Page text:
And Then There Were Three: Maru's Place in GSL Historyby Mizenhauer
The 2018 season of GSL has ended and it's still just sinking in. Maru is the first player ever to win Korean StarCraft II's most coveted title three times running. Winning three straight GSL Code S championships might be the most incredible accomplishment in StarCraft II history.
With Maru's victory have come the inevitable proclamations. Greatest of all time. StarCraft II's first bonjwa. Lofty titles for sure, and maybe even deserved given the magnitude of his achievement.
...but that's a conversation for another day. For now, it's time to think about how Maru's 2018 stacks up against eight years of GSL history, against the illustrious predecessors who made the GSL Code S championship so prestigious in the first place.
Started in August of 2010, the first Global StarCraft II League featured a ragtag group of ex-Brood War pros, foreigners, and online-gosus hoping to make a name for themselves in an entirely new esports scene. Brick by brick, a rich history was built upon that humble foundation. Eight years later, the GSL stands proudly as the most important tournament in competitive StarCraft II.
The players are at the center of GSL's history. We still tell tales about the first pioneers such as FruitDealer, MarineKing, and Nestea. Heart of the Swarm saw the KeSPA invasion begin in full force, with INnoVation and Zest raising the standards of excellence. Legacy of the Void rewarded the patient, with veterans such as Stats and GuMiho lifting the trophy at long last.
Hundreds of players have passed through the GSL, but two players stand out as truly unforgettable, with legacies that are nearly as imposing as the GSL itself.
The first is Mvp, the greatest player of Wings of Liberty, and still regarded by many as the greatest player of all time. The early GSL (and StarCraft II for that matter) was rough around the edges, especially when compared to the 12-year-old professional Brood War scene. A handful of players worked overtime to build the GSL's legitimacy. MKP brought his micro skills, and Nestea offered up his strategic brilliance, but it was Mvp who gave the game the all-around solidity and macro play expected from a mature RTS.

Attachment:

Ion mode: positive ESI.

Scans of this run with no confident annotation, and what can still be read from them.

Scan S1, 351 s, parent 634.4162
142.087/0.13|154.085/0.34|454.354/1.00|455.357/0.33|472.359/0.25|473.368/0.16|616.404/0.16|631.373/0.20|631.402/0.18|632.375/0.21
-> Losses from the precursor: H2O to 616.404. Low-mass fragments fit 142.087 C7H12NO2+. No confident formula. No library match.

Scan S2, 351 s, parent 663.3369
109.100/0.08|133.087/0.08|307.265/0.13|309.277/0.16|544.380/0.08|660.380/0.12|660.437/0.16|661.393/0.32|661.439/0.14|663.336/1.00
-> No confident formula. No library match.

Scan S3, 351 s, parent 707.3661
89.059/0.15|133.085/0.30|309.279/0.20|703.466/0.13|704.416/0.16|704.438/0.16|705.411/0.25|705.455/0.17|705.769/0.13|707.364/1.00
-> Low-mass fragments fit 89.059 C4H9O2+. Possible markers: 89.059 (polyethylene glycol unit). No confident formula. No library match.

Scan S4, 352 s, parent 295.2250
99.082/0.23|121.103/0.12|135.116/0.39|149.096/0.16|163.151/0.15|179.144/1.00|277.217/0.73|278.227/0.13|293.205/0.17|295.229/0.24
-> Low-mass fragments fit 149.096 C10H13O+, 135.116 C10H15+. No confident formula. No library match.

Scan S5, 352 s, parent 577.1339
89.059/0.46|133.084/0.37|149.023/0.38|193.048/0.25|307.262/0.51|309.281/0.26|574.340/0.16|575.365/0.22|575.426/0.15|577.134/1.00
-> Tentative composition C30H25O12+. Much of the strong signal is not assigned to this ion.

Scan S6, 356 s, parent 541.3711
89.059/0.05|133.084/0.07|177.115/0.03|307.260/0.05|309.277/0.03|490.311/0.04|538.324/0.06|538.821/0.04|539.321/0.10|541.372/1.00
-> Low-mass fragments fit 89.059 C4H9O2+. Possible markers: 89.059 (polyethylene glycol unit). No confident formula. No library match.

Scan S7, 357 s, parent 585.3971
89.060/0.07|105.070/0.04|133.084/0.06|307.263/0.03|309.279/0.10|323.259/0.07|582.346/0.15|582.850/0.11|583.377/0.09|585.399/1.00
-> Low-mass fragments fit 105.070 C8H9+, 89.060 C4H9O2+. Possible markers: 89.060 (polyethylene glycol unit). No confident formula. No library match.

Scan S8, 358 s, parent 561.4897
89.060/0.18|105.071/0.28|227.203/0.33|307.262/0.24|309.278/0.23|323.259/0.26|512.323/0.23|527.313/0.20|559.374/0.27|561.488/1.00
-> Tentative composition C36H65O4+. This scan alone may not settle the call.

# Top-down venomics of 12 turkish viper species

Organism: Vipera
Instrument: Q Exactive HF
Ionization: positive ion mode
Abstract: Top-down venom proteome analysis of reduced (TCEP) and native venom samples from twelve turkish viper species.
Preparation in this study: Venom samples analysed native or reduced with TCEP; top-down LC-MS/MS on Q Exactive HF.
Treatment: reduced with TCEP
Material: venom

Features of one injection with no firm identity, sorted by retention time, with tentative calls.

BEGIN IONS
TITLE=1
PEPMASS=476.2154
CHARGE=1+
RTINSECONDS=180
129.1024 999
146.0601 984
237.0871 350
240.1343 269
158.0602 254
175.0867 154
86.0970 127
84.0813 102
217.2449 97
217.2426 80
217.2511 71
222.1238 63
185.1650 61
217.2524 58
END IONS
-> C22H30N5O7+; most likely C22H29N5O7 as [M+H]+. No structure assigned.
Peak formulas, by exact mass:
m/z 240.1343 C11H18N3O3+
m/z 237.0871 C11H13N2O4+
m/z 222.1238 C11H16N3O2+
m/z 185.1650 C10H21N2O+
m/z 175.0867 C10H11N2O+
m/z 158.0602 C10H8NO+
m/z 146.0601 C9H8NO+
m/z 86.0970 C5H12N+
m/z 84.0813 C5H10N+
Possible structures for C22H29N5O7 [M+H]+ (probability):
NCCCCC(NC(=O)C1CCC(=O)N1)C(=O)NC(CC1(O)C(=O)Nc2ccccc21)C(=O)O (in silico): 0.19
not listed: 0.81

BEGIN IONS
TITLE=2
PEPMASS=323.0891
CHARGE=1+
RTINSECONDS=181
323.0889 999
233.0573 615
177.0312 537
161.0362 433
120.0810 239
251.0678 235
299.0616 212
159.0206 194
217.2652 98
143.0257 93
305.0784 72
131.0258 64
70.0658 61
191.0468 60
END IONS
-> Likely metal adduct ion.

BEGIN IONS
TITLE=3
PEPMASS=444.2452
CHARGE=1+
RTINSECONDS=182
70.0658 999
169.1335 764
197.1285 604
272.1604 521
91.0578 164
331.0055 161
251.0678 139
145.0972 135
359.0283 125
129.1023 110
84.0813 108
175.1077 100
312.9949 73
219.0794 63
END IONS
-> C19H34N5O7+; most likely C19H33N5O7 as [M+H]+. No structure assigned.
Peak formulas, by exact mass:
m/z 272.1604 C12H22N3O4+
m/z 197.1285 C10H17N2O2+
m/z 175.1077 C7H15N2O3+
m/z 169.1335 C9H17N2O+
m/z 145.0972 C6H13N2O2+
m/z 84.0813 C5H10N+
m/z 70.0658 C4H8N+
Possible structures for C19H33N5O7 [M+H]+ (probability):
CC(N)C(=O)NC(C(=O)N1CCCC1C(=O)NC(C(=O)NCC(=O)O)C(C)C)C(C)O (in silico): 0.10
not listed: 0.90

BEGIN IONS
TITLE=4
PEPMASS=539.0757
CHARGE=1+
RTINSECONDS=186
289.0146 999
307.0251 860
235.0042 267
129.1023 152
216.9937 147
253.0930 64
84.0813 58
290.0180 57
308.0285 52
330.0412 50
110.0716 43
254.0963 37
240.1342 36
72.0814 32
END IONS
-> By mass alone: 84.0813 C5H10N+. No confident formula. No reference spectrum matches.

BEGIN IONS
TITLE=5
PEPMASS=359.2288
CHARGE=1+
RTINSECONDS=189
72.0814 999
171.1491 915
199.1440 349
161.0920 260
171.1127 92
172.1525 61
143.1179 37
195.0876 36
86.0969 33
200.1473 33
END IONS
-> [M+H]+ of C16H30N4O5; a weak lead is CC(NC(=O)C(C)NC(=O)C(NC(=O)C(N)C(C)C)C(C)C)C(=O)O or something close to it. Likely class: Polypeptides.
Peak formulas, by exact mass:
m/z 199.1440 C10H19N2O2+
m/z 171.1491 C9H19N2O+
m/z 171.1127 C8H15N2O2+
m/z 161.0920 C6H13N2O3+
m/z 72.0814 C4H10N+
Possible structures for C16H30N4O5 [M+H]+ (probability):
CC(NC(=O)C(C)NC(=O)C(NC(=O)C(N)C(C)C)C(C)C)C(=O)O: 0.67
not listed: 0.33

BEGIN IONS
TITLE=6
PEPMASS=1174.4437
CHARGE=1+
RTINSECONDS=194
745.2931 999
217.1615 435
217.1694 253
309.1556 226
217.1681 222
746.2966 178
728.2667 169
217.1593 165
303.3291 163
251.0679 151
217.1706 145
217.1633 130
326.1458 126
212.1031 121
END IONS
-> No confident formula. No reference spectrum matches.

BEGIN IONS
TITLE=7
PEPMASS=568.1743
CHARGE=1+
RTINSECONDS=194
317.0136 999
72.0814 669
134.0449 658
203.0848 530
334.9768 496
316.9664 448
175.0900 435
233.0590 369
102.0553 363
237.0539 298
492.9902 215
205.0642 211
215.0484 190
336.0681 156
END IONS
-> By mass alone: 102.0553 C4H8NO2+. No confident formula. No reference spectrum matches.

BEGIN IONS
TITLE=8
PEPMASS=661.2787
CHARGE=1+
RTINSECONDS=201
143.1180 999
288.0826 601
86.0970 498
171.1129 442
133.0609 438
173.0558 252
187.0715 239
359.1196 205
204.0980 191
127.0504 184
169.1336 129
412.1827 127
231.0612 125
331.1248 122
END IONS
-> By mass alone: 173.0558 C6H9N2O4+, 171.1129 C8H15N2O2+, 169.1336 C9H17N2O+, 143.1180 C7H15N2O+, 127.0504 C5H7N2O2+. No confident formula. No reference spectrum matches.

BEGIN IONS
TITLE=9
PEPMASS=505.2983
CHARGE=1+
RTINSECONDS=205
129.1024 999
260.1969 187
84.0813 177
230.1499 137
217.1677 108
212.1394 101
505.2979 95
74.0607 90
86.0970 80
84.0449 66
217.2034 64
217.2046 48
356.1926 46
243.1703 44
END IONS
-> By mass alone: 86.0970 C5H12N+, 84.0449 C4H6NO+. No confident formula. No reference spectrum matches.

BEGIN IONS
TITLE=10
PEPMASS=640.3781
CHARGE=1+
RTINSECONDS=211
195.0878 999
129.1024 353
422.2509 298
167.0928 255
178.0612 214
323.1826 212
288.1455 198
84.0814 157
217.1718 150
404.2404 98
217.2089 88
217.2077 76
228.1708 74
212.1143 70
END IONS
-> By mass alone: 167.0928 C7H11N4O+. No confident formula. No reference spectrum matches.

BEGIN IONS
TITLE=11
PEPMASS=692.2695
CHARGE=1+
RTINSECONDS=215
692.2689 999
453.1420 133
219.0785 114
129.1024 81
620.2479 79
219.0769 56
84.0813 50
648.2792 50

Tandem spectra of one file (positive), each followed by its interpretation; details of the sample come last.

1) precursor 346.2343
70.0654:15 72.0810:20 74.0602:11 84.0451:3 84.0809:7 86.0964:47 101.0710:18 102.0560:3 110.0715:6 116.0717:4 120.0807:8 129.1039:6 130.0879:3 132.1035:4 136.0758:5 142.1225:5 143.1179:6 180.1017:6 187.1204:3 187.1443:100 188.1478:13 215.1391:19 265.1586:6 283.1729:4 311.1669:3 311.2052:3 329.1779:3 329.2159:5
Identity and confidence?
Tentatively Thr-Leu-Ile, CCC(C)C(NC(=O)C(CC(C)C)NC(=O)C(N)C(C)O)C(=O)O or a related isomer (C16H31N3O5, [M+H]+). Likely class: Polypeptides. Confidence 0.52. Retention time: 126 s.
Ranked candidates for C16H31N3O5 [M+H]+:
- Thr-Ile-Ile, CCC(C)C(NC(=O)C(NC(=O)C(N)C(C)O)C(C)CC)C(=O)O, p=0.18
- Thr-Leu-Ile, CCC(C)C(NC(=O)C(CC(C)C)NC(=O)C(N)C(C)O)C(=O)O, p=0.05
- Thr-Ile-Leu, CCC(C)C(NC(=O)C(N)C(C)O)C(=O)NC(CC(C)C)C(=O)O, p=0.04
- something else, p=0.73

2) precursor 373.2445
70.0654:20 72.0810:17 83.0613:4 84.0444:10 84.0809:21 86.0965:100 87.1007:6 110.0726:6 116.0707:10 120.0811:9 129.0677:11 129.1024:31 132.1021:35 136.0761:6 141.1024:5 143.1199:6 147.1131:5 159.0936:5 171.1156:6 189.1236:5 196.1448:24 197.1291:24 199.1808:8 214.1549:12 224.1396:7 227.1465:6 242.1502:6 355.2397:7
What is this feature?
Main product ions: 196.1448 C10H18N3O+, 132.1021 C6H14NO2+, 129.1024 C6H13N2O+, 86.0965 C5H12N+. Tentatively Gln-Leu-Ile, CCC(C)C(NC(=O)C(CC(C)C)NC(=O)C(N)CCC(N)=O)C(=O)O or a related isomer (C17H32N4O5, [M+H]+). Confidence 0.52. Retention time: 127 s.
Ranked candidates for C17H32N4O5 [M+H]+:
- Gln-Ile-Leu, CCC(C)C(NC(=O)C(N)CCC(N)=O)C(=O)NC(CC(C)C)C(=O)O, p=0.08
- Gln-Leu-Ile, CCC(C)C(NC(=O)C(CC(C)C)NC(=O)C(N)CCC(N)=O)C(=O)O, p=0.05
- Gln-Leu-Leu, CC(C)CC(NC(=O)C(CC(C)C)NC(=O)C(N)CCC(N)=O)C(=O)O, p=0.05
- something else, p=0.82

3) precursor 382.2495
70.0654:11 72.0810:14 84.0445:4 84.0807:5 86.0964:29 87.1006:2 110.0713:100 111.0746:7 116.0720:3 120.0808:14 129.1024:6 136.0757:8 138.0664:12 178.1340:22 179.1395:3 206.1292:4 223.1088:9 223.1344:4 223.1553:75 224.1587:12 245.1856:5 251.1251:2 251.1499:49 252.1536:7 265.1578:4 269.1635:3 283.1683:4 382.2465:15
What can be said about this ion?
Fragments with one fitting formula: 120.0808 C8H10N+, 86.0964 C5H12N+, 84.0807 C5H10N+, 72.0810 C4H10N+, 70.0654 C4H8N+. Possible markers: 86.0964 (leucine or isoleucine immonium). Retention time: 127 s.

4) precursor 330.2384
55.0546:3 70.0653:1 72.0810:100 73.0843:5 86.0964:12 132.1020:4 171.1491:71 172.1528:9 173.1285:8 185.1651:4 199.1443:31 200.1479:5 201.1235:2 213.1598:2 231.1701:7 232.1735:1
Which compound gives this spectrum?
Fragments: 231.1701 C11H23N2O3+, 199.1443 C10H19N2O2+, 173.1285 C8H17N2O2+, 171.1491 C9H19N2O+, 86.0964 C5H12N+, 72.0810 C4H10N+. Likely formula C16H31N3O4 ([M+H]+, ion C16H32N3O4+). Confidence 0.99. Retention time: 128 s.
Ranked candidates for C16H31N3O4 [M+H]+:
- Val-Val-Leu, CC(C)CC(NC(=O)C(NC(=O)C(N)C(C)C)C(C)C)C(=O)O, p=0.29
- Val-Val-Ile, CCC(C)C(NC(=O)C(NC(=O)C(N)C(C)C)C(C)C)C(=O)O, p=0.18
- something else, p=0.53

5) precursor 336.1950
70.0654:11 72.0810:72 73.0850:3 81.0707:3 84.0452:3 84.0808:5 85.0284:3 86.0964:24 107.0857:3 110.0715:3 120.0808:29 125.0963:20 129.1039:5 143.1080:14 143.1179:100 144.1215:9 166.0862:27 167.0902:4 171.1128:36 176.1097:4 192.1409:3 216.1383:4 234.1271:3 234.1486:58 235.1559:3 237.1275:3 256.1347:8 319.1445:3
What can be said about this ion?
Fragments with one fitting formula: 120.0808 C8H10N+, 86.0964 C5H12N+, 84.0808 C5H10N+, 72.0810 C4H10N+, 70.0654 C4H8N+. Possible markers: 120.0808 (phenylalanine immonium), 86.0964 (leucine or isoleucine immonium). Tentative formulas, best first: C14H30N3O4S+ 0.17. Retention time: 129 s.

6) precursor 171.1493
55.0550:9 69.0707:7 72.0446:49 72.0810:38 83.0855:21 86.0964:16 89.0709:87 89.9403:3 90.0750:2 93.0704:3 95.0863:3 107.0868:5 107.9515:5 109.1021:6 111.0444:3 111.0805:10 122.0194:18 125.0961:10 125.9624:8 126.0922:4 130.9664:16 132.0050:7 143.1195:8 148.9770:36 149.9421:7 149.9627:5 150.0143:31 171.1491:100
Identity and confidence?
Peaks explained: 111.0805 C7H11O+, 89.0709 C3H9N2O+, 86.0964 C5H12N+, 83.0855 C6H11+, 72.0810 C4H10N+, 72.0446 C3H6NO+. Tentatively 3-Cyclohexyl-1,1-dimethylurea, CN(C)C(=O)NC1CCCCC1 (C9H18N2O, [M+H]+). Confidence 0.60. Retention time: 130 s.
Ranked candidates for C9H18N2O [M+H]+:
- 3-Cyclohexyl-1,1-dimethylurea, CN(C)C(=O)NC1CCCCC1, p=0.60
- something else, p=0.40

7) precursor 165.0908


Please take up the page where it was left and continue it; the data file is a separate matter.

In 2011, Mvp won MLG Anaheim, the Battle.net World Championship, and WCG, but the GSL was his true domain. That year, he won two GSL Code S tournaments (defeating MarineKing and TOP), the inaugural GSL World Championship (the predecessor to GSL vs. The World), and took second place in yet another Code S finals (losing to MMA).
Those victories may have made Mvp a household name, but it was his fourth and final GSL victory in 2012 that made him a legend. His Code S Season 2 finals against Squirtle is perhaps the most memorable and iconic series in StarCraft II history, featuring two of its most famous clutch plays in both the late-game and early-game. Four GSL championships was an unprecedented achievement—just two years into the GSL, StarCraft II fans already knew they had witnessed something special. And indeed, history would bear them out, as it would take five years before anyone matched Mvp's GSL title count (INnoVation in 2017).
Mvp reached another GSL finals in Code S Season 4 of 2012, where he ultimately lost to Life. But the very fact that GomTV prepared a special G5L trophy to commemorate a potential fifth championship—akin to how OnGameNet prepared the Golden Mouse in anticipation of Boxer's third Starleague championship—affirmed Mvp's mythic status in the GSL.
Have you tried winning five GSL titles with a BROKEN F***ING NECK?
Mvp's career would famously be cut short by injury, and it was fitting that his final GSL match came against soO—a then-unheralded Zerg who would replace Mvp as the GSL's most iconic player. soO reached the Code S finals for the first time at the end of 2013, the first in four consecutive finals appearances. soO wound up losing every single one of those matches.
Such a streak was, in a word, unfathomable. Unfathomable in the consistent excellence required to reach four finals in a row—back-to-back was the best anyone had managed before. Unfathomable in the sheer depth of heartbreak reached by losing them all. But that tragedy was also why soO has left such an indelible impact on the GSL. soO vs the finals became the greatest rivalry in Korea and the leading narrative in every season of GSL in which he participated. He later added two more final appearances in 2016, tying Mvp for six GSL appearances. Without winning a single championship, soO became GSL's biggest story—and star—in two separate years.